Football, drink and social media
Written by Gina Sharp on Thursday, 03 May 2012.
But as we’ve seen this week, these social activities can induce the reverse effect on others. Witness the drunken secretary facing jail after her unappetising tube rant was broadcast on YouTube.
We all know men (and women) who suddenly transform into monsters the second they put on a pair of football boots. Indeed, a pint of beer and a replica football shirt can be a disastrous combination.
This might explain why poor old Roy Hodgson has taken so much stick this week after being appointed as England manager. He’s intelligent, speaks five languages and has a successful track record in Europe. So naturally the man in the replica shirt in the beer garden has gone online to castigate him. Bobby Robson and co. only had to deal with the vitriol of the press. These days social media has opened up a whole new avenue for abuse from the so-called ‘fan’.
Tragically (and rather unbelievably) there are people in the media who throw caution to the wind whenever they see an open Twitter window or an unfilled Facebook field. This is odd, because communications experts and highly paid public relations execs should know better. Young, slightly stroppy (they refer to themselves as ‘edgy’) execs are getting a little bit carried away with themselves. Protected by the ivory towers of their large employer, these naïve PRs launch onto the tweetwaves, showing off like kids at the back of the classroom when the supply teacher arrives.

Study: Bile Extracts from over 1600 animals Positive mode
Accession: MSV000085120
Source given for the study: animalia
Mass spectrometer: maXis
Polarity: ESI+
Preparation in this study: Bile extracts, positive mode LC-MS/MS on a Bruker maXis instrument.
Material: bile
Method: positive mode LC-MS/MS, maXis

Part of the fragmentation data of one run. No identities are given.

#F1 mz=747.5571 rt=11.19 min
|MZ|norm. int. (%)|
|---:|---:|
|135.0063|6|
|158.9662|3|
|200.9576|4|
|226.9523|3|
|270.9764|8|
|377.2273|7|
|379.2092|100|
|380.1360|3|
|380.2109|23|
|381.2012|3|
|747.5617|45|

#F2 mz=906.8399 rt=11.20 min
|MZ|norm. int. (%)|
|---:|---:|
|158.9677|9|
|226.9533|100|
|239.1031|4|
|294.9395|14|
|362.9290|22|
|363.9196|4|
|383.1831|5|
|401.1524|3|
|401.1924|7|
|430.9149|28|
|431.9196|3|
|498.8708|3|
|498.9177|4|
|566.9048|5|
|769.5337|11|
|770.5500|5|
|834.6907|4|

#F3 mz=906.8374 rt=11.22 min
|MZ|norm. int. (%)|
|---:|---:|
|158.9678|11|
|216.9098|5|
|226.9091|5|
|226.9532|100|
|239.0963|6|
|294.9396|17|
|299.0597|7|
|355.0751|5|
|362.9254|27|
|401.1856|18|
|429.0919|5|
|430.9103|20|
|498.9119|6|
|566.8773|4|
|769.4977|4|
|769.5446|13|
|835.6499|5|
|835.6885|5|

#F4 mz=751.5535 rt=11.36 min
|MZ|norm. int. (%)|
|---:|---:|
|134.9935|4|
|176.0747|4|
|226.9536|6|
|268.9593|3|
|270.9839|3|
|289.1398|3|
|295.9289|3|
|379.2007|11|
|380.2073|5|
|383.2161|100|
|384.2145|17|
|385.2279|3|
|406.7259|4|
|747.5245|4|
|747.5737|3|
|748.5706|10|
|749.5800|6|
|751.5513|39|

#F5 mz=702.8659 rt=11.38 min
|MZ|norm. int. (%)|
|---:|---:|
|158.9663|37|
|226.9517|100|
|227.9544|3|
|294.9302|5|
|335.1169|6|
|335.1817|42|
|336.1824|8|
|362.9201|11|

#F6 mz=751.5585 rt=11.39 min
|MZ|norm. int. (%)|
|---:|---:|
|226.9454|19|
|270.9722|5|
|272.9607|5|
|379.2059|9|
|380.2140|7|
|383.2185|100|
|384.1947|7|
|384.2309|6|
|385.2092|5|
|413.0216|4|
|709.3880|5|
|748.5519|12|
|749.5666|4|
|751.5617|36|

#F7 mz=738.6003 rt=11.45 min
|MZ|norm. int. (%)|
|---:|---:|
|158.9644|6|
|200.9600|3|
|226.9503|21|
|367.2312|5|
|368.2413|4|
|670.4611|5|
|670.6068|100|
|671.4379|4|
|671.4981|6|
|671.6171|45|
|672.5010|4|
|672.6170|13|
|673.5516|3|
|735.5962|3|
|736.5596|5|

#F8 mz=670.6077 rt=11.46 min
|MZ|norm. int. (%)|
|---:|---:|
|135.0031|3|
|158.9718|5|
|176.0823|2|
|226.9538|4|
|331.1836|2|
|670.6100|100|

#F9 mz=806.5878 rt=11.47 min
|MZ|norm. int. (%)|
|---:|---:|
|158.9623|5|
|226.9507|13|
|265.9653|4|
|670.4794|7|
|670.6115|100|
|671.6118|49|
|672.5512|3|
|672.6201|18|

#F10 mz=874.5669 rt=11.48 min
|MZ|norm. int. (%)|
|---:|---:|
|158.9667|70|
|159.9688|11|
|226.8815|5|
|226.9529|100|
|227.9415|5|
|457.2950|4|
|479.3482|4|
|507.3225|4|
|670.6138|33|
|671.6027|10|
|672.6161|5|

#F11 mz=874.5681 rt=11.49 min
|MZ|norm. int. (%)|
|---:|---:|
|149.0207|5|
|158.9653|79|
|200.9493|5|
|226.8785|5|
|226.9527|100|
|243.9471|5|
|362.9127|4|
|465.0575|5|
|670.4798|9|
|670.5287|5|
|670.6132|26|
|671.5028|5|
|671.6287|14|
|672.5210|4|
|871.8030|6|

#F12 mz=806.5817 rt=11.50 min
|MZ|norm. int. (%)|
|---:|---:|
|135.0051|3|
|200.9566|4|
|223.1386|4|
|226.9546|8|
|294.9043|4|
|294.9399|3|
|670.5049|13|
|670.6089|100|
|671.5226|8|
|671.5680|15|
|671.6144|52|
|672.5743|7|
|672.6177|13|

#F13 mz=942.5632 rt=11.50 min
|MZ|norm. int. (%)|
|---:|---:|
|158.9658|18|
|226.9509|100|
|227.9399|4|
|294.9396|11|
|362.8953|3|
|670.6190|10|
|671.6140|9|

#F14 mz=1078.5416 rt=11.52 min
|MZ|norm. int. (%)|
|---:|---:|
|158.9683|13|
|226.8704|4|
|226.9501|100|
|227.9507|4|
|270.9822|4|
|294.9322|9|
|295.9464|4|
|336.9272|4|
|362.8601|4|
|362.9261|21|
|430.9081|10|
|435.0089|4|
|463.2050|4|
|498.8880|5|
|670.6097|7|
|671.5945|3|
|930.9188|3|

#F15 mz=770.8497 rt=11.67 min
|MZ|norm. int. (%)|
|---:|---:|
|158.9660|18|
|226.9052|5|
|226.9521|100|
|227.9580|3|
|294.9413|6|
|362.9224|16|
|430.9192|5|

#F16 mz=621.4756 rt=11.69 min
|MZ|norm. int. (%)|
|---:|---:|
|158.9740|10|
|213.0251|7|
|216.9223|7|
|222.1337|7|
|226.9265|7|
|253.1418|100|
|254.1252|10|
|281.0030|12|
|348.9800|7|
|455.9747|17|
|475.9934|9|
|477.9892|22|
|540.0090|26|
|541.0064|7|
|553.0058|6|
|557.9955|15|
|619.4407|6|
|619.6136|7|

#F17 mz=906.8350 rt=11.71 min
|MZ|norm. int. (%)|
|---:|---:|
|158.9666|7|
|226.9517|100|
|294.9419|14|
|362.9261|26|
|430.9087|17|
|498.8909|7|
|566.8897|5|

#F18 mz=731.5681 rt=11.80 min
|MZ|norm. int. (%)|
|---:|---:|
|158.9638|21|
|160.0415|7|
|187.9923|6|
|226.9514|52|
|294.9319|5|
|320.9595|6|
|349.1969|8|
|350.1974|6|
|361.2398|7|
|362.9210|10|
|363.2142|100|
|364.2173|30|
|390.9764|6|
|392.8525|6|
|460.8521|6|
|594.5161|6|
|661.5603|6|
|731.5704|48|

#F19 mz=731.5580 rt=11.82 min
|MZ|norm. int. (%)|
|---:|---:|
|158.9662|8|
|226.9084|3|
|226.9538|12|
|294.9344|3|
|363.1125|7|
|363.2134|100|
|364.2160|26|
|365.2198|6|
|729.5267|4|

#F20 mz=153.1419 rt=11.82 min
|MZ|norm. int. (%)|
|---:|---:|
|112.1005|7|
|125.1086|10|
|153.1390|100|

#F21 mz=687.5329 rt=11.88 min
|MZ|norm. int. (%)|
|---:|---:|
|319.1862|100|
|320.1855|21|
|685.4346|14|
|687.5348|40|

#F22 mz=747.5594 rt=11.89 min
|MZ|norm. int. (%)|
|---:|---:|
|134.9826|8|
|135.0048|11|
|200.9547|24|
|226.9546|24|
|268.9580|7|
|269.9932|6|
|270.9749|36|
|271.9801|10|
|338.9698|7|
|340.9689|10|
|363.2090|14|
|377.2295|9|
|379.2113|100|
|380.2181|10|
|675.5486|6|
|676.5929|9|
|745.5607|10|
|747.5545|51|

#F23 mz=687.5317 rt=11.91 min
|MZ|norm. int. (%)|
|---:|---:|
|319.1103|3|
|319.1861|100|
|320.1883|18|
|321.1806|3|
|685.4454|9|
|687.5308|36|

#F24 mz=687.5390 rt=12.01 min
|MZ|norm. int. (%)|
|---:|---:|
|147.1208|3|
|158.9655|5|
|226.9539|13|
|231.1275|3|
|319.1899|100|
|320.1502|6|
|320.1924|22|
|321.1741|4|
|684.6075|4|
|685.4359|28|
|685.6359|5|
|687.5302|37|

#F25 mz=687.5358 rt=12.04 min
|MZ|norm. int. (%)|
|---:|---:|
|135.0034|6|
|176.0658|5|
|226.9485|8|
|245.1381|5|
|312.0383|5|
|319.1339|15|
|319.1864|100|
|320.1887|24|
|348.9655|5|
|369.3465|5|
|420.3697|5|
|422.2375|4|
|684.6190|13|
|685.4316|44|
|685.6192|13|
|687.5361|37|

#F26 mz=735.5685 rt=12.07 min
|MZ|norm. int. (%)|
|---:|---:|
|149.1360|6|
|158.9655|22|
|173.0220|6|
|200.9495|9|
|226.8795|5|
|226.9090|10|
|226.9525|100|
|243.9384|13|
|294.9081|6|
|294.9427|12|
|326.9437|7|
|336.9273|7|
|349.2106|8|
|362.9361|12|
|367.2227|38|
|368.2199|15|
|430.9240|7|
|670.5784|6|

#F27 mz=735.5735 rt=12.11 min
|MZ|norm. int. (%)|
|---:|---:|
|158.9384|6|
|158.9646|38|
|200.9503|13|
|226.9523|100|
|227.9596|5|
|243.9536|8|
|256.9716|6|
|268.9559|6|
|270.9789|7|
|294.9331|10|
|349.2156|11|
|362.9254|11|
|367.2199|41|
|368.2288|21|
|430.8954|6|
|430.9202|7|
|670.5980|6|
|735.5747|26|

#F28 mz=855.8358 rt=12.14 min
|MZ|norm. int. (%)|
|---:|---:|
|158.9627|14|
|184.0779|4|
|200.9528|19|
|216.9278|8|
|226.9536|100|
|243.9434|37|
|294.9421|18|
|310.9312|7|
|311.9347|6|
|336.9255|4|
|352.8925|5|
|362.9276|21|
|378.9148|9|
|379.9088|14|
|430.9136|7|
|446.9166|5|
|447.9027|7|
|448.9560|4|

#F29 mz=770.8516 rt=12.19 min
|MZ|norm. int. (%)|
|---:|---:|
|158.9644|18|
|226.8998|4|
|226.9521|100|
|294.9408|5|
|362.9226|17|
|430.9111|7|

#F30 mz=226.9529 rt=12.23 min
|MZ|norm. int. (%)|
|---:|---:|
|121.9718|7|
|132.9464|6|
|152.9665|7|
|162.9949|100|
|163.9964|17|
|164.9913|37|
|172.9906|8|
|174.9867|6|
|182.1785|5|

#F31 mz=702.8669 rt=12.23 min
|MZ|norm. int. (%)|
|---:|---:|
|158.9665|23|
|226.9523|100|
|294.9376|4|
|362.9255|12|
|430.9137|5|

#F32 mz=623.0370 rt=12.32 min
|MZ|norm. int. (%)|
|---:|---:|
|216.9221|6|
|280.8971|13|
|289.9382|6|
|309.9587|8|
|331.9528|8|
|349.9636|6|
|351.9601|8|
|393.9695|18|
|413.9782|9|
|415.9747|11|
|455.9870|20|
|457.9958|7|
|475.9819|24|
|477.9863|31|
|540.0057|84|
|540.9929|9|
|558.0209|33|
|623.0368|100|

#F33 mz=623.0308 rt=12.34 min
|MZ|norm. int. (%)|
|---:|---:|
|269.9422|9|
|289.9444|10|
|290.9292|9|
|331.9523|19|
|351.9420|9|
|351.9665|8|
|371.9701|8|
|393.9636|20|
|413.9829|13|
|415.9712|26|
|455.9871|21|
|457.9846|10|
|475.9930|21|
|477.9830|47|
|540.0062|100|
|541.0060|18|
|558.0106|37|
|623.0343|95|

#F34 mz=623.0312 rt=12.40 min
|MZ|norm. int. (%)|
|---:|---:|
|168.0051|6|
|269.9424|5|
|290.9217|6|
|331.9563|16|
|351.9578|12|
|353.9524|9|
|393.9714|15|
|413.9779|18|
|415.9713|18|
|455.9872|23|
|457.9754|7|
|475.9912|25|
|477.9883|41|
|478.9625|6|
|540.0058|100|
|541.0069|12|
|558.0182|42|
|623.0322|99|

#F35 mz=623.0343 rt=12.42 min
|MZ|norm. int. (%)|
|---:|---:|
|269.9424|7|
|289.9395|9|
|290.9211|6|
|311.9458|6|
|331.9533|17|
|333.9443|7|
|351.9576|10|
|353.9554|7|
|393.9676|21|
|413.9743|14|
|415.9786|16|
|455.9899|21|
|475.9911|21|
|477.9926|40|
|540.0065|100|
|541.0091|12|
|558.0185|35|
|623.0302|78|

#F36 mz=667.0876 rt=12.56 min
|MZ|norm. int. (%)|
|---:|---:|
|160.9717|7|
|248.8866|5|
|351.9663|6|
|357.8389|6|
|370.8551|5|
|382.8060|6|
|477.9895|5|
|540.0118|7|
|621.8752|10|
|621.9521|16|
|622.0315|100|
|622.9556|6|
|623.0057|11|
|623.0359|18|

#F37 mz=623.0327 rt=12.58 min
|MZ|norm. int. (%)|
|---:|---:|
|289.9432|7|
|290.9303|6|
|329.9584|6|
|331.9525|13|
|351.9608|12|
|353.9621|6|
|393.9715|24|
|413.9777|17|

There have been two recent examples of this behaviour – PRs who went on twitter to denigrate journalists. Both used language I can’t repeat here, but you can sense the aftershock of the latter in Mark Borkowski’s comments.
Yes, journalists can be challenging to deal with sometimes. If it were easy, there would be no need for PR people in the first place. Everyone would do their own PR. In fact, you have to work really hard to make something look easy. Journalism may look a soft option from afar, but we don’t see the huge amount of preparation that goes into finding, sifting and presenting the facts. It could be argued that the real work is unseen, where the journalist decides which bits NOT to publish and exactly what should go unsaid.
Yes, it’s the silences that are your best friend. A lesson our friend from Hill and Knowlton should take heed of.
About the Author
Gina Sharp has always been ahead of the public relations curve. Not that she planned it like that. At 20 she talked her way into a job at one of Europe’s first high tech public relations firms, BIPR in London, where she became the agency’s youngest ever account director. She helped to create brands such as Epson, NCR, IBM, Neve Electronics, Bose, Sony UK, Sun Alliance, Shiva, Pace, Fujitsu and Sage. When the agency was acquired by the Shandwick Group two years later, it gave her the opportunity to gain wider experience, devising pan-European campaigns for multinationals. However, because Gina wouldn’t conform, she came up against agency hierarchy that she regularly sidestepped in her clients’ best interests. This approach did exasperate her management team and her in-house nickname of ‘the little revolutionary’ stuck. However, the clients appreciated the difference.